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Skid Row activists surround Los Angeles City Attorney Carmen Trutanich.
Los Angeles City Attorney Carmen Trutanich wants “Los Angeles Chief Prosecutor” to be his official job title on the ballot when he runs for district attorney. (His second choice? "Chief Criminal Prosecutor.")
Job titles can make a big difference in an election, especially if you’re running for an office that will appear on the second or third page of a ballot. By then, weary voters often decide how to vote by simply looking at candidates' current jobs.
Trutanich figures voters would be more apt to choose a "Chief Prosecutor" than a "City Attorney" to be their future DA. Under election rules, candidates may use only three words for a job title.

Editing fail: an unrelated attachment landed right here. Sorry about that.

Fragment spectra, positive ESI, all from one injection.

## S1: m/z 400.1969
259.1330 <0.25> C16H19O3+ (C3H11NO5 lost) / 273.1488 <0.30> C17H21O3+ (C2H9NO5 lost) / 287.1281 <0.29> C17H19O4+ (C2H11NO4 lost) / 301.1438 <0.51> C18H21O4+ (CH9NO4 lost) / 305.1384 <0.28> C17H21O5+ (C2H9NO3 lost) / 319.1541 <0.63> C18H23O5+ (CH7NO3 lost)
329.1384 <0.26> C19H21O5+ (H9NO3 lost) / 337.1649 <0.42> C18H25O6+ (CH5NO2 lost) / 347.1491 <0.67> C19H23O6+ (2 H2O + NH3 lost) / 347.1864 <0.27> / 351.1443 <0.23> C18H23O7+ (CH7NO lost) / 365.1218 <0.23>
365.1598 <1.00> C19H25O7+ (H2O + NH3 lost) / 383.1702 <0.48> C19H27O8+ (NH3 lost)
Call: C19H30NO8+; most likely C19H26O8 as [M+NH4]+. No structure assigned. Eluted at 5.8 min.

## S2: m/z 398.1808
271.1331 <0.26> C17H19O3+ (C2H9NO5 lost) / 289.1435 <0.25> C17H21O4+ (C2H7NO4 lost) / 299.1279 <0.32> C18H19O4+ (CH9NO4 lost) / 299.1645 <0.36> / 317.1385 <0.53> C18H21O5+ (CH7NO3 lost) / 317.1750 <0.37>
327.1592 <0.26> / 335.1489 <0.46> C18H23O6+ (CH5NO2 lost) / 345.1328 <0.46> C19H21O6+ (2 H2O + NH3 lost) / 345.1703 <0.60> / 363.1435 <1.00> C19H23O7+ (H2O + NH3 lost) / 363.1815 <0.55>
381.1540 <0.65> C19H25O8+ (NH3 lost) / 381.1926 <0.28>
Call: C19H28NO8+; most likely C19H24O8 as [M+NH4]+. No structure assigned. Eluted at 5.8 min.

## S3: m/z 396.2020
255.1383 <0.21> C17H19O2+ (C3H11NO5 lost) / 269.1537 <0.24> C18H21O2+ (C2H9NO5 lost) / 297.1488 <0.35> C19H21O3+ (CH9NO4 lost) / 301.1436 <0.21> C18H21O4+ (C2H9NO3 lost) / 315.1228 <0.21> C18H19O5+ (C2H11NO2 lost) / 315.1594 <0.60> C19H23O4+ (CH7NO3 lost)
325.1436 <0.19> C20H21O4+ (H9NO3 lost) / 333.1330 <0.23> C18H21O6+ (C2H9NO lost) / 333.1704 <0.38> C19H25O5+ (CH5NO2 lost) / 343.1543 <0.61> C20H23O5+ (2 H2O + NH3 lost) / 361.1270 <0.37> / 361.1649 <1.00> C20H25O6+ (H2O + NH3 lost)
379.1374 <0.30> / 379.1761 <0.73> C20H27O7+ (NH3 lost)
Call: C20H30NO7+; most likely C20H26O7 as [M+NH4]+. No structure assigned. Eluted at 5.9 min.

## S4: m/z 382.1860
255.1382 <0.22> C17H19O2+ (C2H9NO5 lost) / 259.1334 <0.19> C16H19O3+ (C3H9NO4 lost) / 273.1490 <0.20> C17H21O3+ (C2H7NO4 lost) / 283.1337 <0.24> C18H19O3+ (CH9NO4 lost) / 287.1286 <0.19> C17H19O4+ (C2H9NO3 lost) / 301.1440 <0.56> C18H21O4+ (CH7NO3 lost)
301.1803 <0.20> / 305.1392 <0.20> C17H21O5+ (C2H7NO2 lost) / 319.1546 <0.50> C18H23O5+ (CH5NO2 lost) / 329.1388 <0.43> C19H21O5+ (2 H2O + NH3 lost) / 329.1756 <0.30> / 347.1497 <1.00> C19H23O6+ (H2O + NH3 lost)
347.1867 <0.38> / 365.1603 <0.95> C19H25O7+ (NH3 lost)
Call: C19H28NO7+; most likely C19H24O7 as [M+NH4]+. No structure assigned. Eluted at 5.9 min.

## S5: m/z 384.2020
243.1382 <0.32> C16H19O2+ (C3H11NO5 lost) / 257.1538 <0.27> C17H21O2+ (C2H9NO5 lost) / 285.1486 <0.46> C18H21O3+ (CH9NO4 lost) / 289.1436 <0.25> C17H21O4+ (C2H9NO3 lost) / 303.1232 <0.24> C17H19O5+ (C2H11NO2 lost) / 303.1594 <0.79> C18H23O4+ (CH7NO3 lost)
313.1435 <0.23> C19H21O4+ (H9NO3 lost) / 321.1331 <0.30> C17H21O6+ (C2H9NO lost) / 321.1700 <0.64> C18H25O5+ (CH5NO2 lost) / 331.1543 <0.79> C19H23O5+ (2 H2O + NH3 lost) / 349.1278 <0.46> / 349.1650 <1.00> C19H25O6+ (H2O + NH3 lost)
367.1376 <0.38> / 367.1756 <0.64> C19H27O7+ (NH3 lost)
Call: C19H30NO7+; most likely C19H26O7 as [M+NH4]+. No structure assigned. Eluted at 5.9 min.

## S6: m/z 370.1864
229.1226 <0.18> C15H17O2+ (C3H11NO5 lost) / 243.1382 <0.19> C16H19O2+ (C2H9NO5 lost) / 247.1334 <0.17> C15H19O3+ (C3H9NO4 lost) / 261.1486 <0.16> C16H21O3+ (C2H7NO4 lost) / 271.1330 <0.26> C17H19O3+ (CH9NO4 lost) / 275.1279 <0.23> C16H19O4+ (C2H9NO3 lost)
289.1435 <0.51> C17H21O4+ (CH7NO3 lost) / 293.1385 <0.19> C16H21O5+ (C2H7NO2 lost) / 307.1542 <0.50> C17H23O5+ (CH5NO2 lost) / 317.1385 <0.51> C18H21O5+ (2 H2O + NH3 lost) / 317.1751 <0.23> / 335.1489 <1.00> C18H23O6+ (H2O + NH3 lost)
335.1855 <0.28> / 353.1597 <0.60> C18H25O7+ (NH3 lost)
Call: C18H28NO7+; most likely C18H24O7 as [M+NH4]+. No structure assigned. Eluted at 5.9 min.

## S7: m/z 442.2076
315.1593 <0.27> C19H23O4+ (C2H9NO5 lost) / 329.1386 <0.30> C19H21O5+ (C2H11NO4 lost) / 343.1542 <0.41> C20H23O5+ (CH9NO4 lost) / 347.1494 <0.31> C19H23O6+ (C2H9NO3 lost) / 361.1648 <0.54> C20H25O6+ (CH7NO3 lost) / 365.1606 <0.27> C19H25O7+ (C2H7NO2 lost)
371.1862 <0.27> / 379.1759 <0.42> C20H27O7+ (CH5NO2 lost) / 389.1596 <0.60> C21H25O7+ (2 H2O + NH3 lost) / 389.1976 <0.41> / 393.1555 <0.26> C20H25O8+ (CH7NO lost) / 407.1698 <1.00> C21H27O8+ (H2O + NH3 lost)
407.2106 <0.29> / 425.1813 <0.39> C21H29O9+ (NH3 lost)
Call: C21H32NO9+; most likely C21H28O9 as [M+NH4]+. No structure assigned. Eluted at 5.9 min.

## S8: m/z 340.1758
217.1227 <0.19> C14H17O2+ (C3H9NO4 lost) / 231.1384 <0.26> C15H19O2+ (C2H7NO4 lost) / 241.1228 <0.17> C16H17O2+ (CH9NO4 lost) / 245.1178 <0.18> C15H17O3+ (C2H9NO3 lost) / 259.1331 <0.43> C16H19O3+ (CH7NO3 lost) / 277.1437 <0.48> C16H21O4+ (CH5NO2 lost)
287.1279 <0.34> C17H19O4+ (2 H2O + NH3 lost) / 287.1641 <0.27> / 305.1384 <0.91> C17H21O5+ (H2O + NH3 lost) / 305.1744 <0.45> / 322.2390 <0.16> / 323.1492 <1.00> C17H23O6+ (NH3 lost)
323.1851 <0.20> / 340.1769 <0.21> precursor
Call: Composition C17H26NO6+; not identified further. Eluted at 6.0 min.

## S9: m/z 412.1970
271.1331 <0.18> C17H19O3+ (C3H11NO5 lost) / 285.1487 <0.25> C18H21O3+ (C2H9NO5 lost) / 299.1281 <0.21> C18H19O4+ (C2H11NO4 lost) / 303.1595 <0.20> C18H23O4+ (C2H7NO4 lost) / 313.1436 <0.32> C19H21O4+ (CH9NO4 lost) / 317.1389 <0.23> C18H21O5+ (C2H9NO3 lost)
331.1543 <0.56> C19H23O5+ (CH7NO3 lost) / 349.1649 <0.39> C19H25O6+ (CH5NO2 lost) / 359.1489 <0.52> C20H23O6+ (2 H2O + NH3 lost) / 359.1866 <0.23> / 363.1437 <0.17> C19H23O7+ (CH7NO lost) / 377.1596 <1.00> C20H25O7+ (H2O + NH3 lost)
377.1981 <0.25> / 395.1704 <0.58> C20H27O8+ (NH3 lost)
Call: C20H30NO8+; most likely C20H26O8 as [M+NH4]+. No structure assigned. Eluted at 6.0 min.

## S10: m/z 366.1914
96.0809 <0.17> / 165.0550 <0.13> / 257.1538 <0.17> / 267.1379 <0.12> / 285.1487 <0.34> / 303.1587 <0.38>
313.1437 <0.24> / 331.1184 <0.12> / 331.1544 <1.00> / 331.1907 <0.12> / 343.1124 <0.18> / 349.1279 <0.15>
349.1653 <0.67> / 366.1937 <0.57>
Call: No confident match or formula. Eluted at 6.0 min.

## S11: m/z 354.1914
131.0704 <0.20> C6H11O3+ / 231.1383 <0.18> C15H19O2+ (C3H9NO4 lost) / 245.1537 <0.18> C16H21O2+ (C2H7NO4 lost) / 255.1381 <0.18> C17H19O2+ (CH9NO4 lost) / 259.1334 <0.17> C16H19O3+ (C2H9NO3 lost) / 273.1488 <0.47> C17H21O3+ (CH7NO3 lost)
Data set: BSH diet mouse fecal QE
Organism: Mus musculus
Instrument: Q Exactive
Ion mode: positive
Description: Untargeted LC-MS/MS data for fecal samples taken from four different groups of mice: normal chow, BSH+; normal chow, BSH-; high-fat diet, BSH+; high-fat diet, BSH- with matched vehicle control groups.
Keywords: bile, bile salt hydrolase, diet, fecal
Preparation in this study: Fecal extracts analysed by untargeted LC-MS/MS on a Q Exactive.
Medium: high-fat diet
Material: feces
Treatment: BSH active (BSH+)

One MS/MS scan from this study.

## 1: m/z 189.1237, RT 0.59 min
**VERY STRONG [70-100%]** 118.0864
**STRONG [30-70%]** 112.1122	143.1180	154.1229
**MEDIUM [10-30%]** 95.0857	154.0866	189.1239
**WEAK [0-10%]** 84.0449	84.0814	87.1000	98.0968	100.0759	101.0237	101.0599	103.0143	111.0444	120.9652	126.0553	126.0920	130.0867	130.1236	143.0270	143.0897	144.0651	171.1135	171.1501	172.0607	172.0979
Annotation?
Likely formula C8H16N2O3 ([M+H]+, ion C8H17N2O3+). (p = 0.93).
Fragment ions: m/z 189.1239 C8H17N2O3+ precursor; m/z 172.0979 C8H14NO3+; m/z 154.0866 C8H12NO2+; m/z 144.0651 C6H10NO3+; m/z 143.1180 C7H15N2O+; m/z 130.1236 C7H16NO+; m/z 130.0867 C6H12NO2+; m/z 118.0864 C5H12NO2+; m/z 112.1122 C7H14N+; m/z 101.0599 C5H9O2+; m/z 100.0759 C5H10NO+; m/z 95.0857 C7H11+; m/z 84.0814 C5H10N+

But one opponent, Deputy DA Alan Jackson, says Trutanich's proposed title is “factually untrue, confusing and misleading.” In a court challenge, Jackson points out Trutanich, who is the frontrunner in the race, handles only misdemeanors, and never personally prosecutes cases.
"As City Attorney, Trutanich is at most the 'titular' supervisor of those who actually carry out this work," Jackson said in his challenge.
Trutanich campaign consultant John Shallman says the title is accurate because Trutanich oversees 300 city attorneys who handle "75 percent of LAPD cases."
"It's written in the city charter that he's the chief prosecutor," Shallman said.
Jackson also accuses Trutanich of trying to mislead voters into believing he is chief prosecutor for the whole county, not just the city. "Trutanich has no authority beyond the bounds of the city limits," he said in his challenge.
Elections law attorney Frederic Woocher says a judge may order a different job title if it is accurate, but misleading.
"'Chief Prosecutor' could sound like he's the D.A., and the incumbent," Woocher says. "Its all about context."
The District Attorney's Office prosecutes more than 60,000 felonies annually from across L.A. County. Six people are running for the office. The primary is in June.